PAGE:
JURY MEMBERS: Albert Fowler, author and storyteller; Sharon McKay, author; Vicki Pennell, editor of Resource Links and IMPACT; and Gail de Vos (chair), storyteller and professor, School of Library and Information Studies, University of Alberta.
. . . .
These books exemplify some of the best work by Canadian authors and illustrators. The Canadian Children’s Book Centre is proud to share these titles with you. For a complete shortlist for each award, please visit www.bookcentre.ca.
. . . .
ABOUT THE TD CANADIAN CHILDREN’S LITERATURE AWARD
The TD Canadian Children’s Literature Award was established in 2005 to honour the most distinguished book of the year for children aged 1 to 13. Entries are judged on the quality of the text and illustrations and the book’s overall contribution to literature. All books for children, in any genre, written by a Canadian, are eligible for the award. The winning book receives $20,000 and there is $10,000 to divide amongst the honour books. The publisher of the winning book receives $2,500 for promotional purposes.
ABOUT THE NORMA FLECK AWARD FOR CANADIAN CHILDREN’S NON-FICTION
The Norma Fleck Award for Canadian Children’s Non-Fiction was established by the Fleck Family Foundation in 1999 to recognize Canada’s exceptional non-fiction books for young people. The award honours Norma Fleck (1906 – 1998), who inspired a deep love of reading in her children and grandchildren. The winning book receives $10,000.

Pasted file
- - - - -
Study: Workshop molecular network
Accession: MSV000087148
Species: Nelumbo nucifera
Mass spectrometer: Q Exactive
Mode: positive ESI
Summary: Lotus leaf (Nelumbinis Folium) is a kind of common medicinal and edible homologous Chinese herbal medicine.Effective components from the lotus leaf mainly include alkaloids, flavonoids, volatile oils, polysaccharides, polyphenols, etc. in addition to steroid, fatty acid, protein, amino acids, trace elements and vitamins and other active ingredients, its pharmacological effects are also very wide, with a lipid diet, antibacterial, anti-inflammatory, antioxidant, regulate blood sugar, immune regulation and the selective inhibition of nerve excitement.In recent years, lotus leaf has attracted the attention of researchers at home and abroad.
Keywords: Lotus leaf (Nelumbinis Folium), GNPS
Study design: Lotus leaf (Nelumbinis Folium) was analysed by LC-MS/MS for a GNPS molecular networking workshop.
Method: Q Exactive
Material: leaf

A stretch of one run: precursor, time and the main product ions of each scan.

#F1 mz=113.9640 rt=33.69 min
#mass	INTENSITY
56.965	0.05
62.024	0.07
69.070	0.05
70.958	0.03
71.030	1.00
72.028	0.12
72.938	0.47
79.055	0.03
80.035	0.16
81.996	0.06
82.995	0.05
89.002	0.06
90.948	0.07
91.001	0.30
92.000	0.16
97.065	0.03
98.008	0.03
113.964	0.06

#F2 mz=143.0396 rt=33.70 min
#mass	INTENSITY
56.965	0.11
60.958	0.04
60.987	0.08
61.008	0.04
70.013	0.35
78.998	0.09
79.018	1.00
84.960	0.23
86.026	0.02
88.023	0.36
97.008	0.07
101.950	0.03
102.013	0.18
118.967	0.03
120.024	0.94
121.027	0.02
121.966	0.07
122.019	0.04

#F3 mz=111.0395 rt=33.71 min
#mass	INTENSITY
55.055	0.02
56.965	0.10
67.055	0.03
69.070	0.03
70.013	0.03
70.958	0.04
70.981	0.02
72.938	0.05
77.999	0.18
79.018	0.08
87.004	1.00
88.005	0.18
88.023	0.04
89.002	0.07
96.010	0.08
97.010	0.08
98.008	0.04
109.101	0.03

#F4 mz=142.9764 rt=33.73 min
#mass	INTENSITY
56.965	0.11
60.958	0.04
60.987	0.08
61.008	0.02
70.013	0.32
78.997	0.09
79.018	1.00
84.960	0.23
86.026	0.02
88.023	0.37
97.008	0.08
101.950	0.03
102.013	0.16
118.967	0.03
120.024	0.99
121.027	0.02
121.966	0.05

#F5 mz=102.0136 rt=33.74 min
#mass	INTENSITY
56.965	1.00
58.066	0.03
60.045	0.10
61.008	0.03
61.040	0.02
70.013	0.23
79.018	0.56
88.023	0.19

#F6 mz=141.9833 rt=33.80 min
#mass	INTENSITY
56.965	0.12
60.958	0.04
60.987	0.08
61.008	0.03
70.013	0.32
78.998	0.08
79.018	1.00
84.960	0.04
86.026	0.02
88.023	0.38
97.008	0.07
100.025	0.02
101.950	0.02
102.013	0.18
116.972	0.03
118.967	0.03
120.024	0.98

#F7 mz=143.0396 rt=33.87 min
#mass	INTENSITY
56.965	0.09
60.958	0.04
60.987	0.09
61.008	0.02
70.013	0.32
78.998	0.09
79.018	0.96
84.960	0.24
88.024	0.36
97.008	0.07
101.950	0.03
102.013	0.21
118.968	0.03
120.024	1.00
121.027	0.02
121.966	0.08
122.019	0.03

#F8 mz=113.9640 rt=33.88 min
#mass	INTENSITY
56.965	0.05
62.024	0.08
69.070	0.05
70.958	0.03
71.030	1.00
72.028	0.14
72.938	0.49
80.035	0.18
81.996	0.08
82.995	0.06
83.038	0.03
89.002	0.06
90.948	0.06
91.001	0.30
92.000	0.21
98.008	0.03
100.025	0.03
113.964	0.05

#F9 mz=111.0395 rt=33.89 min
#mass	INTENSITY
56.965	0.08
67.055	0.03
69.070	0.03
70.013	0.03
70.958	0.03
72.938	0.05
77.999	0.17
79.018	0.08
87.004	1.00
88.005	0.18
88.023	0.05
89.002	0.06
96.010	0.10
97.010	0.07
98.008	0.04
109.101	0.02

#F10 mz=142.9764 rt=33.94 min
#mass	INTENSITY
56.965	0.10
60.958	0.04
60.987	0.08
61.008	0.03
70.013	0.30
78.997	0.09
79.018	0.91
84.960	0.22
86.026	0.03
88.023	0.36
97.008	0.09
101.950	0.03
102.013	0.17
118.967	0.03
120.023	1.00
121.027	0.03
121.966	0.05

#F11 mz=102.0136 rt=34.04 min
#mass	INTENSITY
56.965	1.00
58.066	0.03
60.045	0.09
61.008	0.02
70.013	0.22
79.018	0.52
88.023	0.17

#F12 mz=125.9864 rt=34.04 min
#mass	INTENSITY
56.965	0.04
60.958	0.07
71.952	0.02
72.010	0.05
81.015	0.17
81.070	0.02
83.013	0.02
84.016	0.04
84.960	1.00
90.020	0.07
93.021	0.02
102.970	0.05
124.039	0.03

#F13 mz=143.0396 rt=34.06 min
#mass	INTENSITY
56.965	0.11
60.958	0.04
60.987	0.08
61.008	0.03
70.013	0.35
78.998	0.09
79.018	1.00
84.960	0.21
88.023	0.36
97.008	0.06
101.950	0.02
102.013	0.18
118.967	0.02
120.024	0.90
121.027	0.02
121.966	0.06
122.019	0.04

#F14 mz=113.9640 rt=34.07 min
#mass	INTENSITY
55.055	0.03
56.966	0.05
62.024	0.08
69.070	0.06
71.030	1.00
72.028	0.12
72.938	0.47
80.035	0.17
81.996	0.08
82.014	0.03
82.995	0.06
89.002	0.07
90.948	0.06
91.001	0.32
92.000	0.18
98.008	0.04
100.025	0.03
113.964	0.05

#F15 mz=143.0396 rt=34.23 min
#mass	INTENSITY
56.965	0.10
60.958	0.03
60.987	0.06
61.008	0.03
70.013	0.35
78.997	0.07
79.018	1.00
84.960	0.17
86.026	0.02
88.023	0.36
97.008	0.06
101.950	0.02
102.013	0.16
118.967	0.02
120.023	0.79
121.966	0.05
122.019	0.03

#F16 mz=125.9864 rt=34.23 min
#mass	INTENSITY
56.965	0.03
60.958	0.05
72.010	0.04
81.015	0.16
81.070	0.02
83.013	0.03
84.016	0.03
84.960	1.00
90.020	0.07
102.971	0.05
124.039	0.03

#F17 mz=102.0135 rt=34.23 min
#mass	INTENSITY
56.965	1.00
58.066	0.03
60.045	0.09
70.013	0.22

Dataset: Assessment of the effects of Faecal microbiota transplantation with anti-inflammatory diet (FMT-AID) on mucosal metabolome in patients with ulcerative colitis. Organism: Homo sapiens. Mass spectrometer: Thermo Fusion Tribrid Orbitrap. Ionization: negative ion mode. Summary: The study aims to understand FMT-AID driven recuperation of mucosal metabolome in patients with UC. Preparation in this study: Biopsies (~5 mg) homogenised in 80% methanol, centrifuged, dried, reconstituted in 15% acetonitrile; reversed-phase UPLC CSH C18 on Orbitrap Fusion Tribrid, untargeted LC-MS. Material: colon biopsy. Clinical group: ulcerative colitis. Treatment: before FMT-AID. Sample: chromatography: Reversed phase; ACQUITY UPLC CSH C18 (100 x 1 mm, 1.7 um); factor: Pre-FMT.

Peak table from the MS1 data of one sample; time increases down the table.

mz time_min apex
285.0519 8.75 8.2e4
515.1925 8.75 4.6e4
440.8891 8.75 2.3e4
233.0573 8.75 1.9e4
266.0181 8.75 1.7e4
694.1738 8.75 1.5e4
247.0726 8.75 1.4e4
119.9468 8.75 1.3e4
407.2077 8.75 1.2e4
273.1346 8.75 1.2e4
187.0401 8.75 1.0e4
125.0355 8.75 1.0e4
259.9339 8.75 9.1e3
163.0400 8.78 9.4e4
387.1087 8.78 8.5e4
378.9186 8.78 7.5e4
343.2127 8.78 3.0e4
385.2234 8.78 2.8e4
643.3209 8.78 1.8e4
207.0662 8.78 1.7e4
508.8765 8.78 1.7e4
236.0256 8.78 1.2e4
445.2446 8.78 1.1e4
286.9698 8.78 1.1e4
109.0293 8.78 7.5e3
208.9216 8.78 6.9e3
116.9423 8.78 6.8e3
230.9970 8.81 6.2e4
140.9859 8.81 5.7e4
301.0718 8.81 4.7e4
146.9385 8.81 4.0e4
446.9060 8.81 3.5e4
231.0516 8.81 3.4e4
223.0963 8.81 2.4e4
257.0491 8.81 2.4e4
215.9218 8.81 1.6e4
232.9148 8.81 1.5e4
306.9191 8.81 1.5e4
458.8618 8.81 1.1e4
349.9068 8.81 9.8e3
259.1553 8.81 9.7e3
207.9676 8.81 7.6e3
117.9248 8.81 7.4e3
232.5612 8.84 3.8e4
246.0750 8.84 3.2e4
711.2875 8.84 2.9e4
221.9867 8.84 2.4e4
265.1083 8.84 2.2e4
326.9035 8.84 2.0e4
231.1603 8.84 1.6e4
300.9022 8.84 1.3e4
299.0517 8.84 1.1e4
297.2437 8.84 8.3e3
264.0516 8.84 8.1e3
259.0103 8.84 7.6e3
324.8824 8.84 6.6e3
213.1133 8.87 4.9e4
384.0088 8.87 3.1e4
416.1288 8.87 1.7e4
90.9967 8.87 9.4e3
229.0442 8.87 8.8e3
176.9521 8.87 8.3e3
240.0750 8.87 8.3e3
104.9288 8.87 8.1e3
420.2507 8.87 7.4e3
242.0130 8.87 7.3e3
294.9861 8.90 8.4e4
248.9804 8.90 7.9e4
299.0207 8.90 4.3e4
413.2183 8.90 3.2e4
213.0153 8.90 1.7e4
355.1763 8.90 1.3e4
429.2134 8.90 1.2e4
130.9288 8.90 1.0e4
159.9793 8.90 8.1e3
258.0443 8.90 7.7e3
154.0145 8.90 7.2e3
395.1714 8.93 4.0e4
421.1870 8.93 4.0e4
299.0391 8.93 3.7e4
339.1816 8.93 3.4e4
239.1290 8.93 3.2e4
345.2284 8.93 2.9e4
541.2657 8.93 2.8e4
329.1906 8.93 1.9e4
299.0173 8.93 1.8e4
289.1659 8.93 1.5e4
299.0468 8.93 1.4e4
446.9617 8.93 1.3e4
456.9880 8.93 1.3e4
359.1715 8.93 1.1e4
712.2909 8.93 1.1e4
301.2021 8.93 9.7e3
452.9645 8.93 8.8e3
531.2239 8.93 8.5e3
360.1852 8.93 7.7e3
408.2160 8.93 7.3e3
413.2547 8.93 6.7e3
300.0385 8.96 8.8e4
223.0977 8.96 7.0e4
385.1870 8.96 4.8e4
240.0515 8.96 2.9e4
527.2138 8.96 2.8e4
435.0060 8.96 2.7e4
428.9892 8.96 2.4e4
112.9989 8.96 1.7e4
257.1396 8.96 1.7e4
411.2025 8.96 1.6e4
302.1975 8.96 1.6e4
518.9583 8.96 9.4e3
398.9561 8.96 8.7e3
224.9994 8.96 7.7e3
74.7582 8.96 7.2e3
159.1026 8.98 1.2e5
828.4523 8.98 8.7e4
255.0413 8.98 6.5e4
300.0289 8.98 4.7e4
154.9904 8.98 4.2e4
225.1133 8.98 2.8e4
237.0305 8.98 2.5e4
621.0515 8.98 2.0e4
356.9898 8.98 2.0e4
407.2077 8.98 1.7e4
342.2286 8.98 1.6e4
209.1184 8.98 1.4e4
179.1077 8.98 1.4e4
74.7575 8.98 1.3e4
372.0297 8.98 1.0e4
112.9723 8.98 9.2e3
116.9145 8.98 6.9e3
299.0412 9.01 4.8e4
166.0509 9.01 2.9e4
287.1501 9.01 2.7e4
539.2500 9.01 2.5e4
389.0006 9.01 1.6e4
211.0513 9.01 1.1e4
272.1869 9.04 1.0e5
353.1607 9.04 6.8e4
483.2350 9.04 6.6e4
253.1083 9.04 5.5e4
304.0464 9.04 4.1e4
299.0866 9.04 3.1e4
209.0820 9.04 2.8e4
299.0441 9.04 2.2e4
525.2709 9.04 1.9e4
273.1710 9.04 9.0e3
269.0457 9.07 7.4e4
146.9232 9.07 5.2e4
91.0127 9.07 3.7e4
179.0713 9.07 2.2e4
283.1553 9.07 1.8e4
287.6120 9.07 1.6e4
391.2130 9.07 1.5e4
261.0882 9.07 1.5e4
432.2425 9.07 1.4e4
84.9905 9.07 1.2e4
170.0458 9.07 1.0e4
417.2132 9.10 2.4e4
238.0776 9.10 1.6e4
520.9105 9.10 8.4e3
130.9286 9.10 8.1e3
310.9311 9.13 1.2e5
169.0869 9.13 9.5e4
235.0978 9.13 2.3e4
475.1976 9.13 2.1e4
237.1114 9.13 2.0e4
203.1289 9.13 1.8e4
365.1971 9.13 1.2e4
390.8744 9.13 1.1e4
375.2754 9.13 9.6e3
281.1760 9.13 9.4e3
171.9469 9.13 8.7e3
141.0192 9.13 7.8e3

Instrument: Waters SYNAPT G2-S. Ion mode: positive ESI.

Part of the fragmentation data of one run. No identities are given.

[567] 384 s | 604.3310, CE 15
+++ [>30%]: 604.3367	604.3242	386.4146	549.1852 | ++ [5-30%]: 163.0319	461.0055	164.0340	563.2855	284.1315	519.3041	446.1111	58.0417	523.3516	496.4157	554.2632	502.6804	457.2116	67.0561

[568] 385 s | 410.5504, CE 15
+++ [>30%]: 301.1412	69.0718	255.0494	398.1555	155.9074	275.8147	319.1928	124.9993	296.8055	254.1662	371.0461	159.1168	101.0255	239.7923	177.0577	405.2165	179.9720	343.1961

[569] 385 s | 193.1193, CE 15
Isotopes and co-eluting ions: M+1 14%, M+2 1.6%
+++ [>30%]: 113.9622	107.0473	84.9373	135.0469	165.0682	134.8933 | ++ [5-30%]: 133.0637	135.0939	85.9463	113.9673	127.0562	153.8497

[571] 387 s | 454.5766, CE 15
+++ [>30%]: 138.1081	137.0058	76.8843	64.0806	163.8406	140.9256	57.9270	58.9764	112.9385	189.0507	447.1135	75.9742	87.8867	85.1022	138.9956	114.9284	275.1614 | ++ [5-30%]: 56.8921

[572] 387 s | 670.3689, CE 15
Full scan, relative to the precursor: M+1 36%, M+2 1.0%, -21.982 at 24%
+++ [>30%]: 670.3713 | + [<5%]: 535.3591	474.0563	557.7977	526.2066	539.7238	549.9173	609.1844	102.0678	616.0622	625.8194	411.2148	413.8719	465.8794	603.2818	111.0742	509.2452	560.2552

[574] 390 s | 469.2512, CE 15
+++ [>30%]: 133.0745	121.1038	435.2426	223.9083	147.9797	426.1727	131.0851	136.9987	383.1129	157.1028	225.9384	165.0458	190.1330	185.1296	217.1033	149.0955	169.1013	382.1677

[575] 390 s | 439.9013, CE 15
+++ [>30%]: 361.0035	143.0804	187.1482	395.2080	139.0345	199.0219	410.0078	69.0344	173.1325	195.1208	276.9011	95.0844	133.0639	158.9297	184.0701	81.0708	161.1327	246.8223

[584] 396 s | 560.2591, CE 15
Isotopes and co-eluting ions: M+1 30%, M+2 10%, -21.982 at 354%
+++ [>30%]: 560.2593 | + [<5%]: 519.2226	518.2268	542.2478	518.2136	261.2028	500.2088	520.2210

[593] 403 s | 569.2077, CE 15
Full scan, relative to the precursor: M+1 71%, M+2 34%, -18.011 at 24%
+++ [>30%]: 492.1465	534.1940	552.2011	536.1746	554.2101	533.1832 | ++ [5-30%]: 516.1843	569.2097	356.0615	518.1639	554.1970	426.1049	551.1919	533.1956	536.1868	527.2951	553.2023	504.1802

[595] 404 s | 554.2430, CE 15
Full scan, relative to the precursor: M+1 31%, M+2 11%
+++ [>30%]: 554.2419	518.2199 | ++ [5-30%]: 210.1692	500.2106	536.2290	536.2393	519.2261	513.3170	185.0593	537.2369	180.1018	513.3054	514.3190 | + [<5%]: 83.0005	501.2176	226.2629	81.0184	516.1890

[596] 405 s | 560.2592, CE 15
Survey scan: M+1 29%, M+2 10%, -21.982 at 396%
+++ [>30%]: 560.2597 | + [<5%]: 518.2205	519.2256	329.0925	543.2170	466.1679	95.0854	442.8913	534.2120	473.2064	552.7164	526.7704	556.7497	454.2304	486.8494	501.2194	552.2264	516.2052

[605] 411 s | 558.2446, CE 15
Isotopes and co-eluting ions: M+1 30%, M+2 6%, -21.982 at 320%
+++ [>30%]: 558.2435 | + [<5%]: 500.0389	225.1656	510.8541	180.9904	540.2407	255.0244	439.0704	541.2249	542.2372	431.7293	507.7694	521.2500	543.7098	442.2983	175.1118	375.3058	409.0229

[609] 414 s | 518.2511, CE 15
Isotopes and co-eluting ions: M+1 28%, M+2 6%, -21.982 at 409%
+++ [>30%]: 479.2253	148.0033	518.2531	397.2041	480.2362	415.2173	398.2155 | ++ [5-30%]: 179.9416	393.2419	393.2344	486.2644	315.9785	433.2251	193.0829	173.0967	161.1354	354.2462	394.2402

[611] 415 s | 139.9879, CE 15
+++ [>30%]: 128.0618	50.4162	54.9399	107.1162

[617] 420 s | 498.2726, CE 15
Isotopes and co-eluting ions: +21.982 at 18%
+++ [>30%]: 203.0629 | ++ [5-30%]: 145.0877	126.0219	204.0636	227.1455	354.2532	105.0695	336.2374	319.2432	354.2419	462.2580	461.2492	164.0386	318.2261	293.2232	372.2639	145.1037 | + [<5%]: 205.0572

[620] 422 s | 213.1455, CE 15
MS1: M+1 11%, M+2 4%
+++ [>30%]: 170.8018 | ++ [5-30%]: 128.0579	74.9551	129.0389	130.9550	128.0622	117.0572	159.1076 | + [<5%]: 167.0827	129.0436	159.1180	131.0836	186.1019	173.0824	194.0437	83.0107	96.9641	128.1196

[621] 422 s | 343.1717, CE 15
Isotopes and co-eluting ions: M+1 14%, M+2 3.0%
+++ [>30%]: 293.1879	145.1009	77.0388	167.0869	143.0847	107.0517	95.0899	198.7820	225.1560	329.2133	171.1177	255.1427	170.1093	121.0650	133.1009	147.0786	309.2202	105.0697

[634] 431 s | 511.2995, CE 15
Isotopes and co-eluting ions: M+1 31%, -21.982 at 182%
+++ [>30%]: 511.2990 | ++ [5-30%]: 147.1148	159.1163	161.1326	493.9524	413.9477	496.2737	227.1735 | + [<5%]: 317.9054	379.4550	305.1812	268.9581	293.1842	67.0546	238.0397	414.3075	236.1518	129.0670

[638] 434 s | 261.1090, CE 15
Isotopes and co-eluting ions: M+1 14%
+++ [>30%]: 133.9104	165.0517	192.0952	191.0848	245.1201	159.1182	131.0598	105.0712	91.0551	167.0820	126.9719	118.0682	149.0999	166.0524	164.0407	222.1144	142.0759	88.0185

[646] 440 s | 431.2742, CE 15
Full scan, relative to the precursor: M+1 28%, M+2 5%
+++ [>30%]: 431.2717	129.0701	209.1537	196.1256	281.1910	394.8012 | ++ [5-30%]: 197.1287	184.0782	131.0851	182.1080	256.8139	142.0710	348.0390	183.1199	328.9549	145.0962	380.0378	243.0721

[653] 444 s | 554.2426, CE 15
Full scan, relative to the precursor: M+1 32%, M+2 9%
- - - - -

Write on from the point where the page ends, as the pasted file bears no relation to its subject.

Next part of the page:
ABOUT THE MARILYN BAILLIE PICTURE BOOK AWARD
The Marilyn Baillie Picture Book Award honours excellence in the illustrated picture book format, for children aged 3 to 6. Charles Baillie, retired Chairman and CEO of the TD Bank Financial Group, is delighted to give the prize in his wife Marilyn’s name. As an award-winning children’s book author and an early learning specialist, Marilyn is involved in and passionate about children’s literature. The winning book receives $10,000.
ABOUT THE GEOFFREY BILSON AWARD FOR HISTORICAL FICTION FOR YOUNG PEOPLE
The Geoffrey Bilson Award was established in 1988 in memory of the respected historian and children's author, Geoffrey Bilson. The $1,000 prize is awarded annually to the Canadian author of an outstanding work of historical fiction for young people. In 2005, an endowment fund was created to support this award. If you wish to contribute to this fund, please contact the CCBC.
ABOUT THE CANADIAN CHILDREN’S BOOK CENTRE
The Canadian Children’s Book Centre is a national, not-for-profit organization and registered charity founded in 1976 to promote, support and encourage the reading, writing and illustrating of Canadian books for children and teens. With book collections and extensive resources in five cities across Canada, the CCBC is a treasure-trove for anyone interested in Canadian books for young readers. For more information, please visit www.bookcentre.ca.
Friday, October 19, 2007
Ok, I've just been to Art Slade's website and you have to check out the trailer for his new book, Villianology: Fabulous Lives of the Big, the Bad and the Wicked. I admit that I haven't read it yet, but if it's anything like Monsterology: Fabulous Lives of the Revolting, and the Undead, you won't be disappointed. Then again, I admit that I'm a big Slade fan in general. I loved Tribes and read Dust in one sitting; I couldn't put it down!
Thursday, October 18, 2007
Wednesday, October 17, 2007
Sunday, October 14, 2007